RAHI Research (formerly known as RAHI II)
Rural Alaska Honors Institute (RAHI) Research was founded at the request of the Alaska Federation of Natives in 1982 to prepare rural and Alaska Native high school students for academic excellence and college success. It is a six-week residential program for high school juniors and seniors at the University of Alaska Fairbanks. In 2007 RAHI-II (later to be renamed RAHI Research) was created as an alternative to the existing RAHI curriculum, offering high school students in-depth lectures on molecular biology as well as experience working in UAF research labs. Students can earn up to 10 college credits during the 6 weeks.
According to the National Science Foundation (NSF), most new medical knowledge and advances in the 21st century will hinge on discoveries made in the biological sciences, including molecular biology. RAHI Research provides high school students with the confidence and skills for undergraduate molecular biology research. This early exposure provides these students with an academic advantage prior to their college matriculation. Additionally, this program aims to enable students to better understand modern biology research and encourages them to study and graduate in the sciences.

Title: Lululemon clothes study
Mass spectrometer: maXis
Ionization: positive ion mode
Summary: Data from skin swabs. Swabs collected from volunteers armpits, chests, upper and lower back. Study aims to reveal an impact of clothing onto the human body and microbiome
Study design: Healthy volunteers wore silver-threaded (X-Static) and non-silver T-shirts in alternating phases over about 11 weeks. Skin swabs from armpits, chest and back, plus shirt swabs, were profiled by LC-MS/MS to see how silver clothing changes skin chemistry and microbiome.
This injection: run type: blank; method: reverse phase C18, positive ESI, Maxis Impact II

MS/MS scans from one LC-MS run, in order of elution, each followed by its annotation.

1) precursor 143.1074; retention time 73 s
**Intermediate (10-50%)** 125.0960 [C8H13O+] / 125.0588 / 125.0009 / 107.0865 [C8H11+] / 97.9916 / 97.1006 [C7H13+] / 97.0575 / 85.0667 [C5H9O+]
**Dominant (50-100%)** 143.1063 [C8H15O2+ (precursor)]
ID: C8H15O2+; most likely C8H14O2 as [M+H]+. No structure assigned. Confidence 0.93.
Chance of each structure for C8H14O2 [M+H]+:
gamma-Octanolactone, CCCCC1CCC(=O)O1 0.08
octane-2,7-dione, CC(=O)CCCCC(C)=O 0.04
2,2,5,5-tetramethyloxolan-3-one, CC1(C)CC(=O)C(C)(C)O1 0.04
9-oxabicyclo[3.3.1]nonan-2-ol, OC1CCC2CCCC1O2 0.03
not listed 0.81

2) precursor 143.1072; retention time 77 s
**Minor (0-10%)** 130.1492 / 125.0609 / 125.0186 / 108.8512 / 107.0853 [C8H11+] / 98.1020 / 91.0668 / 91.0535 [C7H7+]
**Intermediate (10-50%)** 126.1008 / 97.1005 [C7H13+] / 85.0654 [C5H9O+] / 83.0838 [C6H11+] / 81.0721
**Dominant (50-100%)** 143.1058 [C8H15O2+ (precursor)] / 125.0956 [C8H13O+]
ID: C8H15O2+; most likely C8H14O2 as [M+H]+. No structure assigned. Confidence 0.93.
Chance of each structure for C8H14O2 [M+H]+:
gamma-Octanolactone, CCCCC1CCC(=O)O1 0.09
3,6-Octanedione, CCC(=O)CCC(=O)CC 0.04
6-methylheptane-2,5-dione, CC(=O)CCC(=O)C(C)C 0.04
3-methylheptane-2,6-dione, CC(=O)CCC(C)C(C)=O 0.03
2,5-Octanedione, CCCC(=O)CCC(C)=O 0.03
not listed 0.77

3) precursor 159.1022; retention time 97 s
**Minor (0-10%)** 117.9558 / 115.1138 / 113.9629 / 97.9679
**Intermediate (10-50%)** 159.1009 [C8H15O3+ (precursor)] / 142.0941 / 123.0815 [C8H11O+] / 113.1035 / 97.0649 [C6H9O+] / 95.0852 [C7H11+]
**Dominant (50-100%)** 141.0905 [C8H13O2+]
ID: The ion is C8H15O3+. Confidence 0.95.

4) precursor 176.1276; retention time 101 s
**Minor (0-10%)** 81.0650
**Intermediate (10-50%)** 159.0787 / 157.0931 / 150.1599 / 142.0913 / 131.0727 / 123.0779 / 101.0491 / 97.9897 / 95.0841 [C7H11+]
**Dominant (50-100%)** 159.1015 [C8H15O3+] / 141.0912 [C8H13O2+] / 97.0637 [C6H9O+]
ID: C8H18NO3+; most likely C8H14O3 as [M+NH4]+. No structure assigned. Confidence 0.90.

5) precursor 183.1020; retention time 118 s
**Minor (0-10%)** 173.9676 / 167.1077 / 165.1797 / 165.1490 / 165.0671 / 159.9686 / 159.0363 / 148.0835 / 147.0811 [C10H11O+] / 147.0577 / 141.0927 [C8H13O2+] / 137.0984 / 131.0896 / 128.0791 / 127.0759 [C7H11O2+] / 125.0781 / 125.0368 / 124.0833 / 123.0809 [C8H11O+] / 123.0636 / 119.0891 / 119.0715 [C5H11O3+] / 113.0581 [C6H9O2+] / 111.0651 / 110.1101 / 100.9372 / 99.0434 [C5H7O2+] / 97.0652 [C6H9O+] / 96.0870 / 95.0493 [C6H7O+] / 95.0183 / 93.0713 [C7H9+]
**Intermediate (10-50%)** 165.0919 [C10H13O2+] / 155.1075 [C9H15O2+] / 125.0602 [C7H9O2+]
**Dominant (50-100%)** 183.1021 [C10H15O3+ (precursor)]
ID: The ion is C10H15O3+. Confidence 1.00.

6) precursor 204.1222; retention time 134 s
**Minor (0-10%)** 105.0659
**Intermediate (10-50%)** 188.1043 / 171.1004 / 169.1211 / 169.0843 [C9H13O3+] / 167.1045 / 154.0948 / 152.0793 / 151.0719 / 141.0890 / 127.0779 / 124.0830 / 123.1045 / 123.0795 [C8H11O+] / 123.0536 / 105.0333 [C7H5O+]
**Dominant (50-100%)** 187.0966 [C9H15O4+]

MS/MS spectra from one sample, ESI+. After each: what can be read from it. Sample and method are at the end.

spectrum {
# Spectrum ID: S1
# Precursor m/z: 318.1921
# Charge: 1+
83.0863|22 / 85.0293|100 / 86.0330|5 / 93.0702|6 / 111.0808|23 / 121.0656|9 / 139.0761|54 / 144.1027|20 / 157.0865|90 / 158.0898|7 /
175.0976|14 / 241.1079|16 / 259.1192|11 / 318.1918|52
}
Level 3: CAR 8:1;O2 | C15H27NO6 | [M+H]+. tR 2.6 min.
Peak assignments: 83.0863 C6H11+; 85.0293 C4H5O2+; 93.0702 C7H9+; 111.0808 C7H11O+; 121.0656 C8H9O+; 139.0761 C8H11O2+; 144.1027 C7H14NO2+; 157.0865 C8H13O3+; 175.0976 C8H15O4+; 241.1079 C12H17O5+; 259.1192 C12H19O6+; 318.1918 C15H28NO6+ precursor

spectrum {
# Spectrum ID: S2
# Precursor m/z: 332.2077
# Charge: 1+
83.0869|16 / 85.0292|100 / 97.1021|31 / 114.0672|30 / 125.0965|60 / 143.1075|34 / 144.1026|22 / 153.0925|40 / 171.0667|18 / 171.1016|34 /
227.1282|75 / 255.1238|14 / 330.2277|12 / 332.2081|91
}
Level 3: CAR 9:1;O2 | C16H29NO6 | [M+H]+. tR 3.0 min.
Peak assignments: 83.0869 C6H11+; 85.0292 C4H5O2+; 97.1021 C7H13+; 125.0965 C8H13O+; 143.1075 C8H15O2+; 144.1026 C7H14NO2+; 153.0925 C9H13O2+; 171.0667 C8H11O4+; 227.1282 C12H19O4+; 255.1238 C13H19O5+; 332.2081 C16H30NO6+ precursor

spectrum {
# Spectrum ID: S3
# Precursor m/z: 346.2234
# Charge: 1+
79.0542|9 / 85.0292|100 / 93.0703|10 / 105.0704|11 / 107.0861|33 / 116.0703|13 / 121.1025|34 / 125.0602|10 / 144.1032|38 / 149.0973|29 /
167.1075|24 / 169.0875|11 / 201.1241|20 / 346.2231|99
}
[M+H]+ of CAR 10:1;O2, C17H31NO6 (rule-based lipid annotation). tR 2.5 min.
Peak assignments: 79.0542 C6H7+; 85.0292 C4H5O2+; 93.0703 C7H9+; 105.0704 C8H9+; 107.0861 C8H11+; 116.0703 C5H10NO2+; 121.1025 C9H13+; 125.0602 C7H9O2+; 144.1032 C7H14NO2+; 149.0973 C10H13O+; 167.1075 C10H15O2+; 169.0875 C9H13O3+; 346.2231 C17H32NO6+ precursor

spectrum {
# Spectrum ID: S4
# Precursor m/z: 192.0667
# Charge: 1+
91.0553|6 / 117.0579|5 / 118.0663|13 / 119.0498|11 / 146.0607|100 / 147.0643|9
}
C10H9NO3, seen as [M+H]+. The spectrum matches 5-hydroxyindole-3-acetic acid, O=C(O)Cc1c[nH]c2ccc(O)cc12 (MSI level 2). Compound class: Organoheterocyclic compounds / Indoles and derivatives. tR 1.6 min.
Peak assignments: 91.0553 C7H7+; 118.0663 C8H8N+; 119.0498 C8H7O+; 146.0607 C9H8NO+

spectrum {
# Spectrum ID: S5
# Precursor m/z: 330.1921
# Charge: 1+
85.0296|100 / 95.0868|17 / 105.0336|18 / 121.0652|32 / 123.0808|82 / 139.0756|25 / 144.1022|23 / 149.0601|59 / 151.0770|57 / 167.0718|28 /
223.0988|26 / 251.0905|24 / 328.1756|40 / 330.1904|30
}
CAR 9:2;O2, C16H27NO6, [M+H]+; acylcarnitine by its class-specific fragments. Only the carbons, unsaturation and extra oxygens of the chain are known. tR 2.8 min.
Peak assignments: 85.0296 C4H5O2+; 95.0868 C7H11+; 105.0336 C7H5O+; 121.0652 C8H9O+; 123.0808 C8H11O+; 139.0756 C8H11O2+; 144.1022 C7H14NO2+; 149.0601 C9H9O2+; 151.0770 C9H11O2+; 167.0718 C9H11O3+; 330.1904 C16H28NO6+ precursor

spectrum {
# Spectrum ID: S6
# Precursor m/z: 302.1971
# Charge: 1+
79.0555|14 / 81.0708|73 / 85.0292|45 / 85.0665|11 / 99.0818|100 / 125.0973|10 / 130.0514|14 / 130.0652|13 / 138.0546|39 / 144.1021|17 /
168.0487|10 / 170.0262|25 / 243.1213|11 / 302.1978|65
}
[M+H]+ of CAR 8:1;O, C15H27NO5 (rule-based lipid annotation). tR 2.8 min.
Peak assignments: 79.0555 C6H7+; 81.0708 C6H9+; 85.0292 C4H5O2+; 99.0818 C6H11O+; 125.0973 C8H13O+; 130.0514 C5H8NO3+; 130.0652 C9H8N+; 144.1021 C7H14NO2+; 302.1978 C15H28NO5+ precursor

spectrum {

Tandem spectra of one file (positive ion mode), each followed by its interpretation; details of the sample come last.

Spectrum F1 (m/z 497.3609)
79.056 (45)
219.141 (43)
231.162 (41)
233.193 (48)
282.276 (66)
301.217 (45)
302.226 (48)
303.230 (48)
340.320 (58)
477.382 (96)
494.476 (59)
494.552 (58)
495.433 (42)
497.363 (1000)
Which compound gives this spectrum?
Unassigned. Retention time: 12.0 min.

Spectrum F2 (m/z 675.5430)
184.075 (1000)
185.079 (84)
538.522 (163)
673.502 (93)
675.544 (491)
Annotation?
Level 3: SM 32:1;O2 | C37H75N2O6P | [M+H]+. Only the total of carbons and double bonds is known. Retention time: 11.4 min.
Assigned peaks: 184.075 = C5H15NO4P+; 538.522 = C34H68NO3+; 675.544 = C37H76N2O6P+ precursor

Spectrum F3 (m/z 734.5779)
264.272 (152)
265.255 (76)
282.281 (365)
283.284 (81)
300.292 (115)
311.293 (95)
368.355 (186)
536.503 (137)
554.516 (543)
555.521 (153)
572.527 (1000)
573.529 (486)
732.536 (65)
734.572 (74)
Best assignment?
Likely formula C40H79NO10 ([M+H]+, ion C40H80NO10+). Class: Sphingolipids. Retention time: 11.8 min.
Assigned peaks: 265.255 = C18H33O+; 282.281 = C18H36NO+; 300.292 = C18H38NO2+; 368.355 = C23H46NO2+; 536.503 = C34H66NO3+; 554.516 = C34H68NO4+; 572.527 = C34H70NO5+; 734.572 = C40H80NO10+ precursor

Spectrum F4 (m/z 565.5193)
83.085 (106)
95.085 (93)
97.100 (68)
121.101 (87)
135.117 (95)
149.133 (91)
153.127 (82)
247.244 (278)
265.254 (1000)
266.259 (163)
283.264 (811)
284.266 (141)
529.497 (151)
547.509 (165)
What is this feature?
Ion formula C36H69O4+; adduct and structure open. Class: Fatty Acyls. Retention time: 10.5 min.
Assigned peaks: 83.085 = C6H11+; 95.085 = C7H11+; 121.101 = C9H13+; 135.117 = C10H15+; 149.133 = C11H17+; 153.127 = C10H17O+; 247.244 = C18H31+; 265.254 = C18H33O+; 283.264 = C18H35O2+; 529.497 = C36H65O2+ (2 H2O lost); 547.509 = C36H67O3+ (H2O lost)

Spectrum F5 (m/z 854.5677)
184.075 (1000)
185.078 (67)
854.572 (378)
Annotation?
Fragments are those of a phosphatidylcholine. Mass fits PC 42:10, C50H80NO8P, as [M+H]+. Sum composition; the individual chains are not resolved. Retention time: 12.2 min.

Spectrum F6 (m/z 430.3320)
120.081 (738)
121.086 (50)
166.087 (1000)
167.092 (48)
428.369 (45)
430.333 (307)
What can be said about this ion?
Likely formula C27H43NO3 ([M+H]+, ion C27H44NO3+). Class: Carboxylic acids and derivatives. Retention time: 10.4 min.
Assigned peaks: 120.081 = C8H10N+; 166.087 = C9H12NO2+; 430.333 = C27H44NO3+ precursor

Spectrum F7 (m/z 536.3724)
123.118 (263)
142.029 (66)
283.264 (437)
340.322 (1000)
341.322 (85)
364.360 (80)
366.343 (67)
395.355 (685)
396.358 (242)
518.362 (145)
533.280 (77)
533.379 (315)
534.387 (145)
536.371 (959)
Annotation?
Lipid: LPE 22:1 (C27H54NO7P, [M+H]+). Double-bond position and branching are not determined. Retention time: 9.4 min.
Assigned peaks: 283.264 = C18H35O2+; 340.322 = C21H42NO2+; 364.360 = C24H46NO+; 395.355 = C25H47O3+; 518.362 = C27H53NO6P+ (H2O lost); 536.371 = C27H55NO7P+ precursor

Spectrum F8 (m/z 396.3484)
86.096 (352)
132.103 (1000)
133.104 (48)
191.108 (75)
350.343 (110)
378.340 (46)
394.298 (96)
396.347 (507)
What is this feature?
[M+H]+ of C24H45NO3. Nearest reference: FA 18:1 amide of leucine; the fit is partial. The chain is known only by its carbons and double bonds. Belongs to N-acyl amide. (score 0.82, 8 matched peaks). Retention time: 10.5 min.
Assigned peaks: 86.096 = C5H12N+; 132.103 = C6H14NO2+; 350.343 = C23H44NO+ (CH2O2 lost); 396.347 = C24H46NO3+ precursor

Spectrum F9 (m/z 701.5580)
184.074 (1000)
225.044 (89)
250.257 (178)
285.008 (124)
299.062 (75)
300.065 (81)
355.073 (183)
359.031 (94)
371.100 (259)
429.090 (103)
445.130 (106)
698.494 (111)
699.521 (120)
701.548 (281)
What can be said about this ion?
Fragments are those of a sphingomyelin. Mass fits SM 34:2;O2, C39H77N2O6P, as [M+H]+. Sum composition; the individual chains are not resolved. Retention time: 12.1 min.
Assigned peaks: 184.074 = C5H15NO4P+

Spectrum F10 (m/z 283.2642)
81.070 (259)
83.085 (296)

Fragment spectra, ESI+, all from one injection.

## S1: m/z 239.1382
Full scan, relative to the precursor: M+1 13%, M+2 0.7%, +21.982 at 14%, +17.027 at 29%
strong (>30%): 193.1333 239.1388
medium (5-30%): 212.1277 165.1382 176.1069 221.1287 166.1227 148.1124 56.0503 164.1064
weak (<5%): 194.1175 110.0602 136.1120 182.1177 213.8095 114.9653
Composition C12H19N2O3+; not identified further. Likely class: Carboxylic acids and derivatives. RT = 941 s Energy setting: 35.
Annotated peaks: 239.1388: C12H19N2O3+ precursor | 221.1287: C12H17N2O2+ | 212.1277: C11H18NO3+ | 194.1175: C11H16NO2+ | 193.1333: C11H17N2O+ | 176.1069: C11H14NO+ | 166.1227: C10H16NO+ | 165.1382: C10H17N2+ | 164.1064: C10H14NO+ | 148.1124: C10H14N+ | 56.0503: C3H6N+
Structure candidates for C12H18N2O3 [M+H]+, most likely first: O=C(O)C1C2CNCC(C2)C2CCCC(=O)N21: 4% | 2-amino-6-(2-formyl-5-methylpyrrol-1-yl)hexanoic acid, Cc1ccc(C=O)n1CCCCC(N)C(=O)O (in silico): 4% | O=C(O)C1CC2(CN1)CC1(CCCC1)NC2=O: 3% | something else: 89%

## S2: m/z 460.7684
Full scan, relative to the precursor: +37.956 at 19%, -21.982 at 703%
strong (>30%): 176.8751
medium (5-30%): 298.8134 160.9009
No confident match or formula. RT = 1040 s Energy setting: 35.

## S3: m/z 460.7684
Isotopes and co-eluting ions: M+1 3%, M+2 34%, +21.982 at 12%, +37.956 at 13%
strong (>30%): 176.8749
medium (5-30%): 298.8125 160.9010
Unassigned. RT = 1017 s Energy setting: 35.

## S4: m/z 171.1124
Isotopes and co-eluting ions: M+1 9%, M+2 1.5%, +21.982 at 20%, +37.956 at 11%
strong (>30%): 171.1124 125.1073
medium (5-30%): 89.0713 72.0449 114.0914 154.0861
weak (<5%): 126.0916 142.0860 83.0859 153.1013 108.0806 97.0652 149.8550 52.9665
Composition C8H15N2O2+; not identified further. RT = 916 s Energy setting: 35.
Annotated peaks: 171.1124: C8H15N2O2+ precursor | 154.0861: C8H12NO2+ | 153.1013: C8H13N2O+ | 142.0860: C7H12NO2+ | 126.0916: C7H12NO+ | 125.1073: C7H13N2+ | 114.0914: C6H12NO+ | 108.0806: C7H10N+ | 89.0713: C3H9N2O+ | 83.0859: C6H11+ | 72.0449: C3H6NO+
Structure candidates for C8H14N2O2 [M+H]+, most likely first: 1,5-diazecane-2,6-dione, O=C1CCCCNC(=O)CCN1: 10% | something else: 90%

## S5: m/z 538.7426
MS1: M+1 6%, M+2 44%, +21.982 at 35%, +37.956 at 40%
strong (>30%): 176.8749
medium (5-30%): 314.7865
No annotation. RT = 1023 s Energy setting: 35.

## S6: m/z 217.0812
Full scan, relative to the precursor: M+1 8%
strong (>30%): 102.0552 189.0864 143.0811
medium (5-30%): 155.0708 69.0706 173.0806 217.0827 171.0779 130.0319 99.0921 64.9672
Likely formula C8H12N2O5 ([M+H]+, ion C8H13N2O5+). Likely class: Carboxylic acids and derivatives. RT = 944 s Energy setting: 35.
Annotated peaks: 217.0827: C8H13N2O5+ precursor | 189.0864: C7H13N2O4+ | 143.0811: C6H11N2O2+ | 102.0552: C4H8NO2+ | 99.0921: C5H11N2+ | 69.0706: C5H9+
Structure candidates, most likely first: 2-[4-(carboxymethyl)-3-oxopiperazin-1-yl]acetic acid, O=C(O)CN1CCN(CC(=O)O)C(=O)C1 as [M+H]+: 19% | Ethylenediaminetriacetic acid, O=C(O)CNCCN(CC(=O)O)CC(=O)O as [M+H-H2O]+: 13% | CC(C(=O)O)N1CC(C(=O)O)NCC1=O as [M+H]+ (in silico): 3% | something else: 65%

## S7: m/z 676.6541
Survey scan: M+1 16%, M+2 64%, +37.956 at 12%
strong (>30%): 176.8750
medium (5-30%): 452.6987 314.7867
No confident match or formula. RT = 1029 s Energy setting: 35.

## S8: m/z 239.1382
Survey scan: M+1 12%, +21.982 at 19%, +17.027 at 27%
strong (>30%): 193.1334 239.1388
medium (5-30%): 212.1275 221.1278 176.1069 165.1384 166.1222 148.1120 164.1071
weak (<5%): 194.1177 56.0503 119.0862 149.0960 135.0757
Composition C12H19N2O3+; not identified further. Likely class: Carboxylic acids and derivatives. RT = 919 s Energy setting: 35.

The RAHI Research curriculum begins with detailed instruction in lab methods and practices such as lab safety, pipetting, serial dilutions and DNA extraction. Students then progress to more advanced techniques such as gel electrophoresis, polymerase chain reactions and cloning as they learn the necessary fundamentals of genetics. The environment is fast-paced and detail-oriented.
Students then use their newly acquired knowledge and skills daily as they work alongside researchers in one of the many biology labs at UAF. Students become part of the lab team and under the supervision of an experienced mentor complete a scientic project. They will present their findings in a paper, poster and presentation.
To learn more about the RAHI program and to apply, please visit the RAHI website.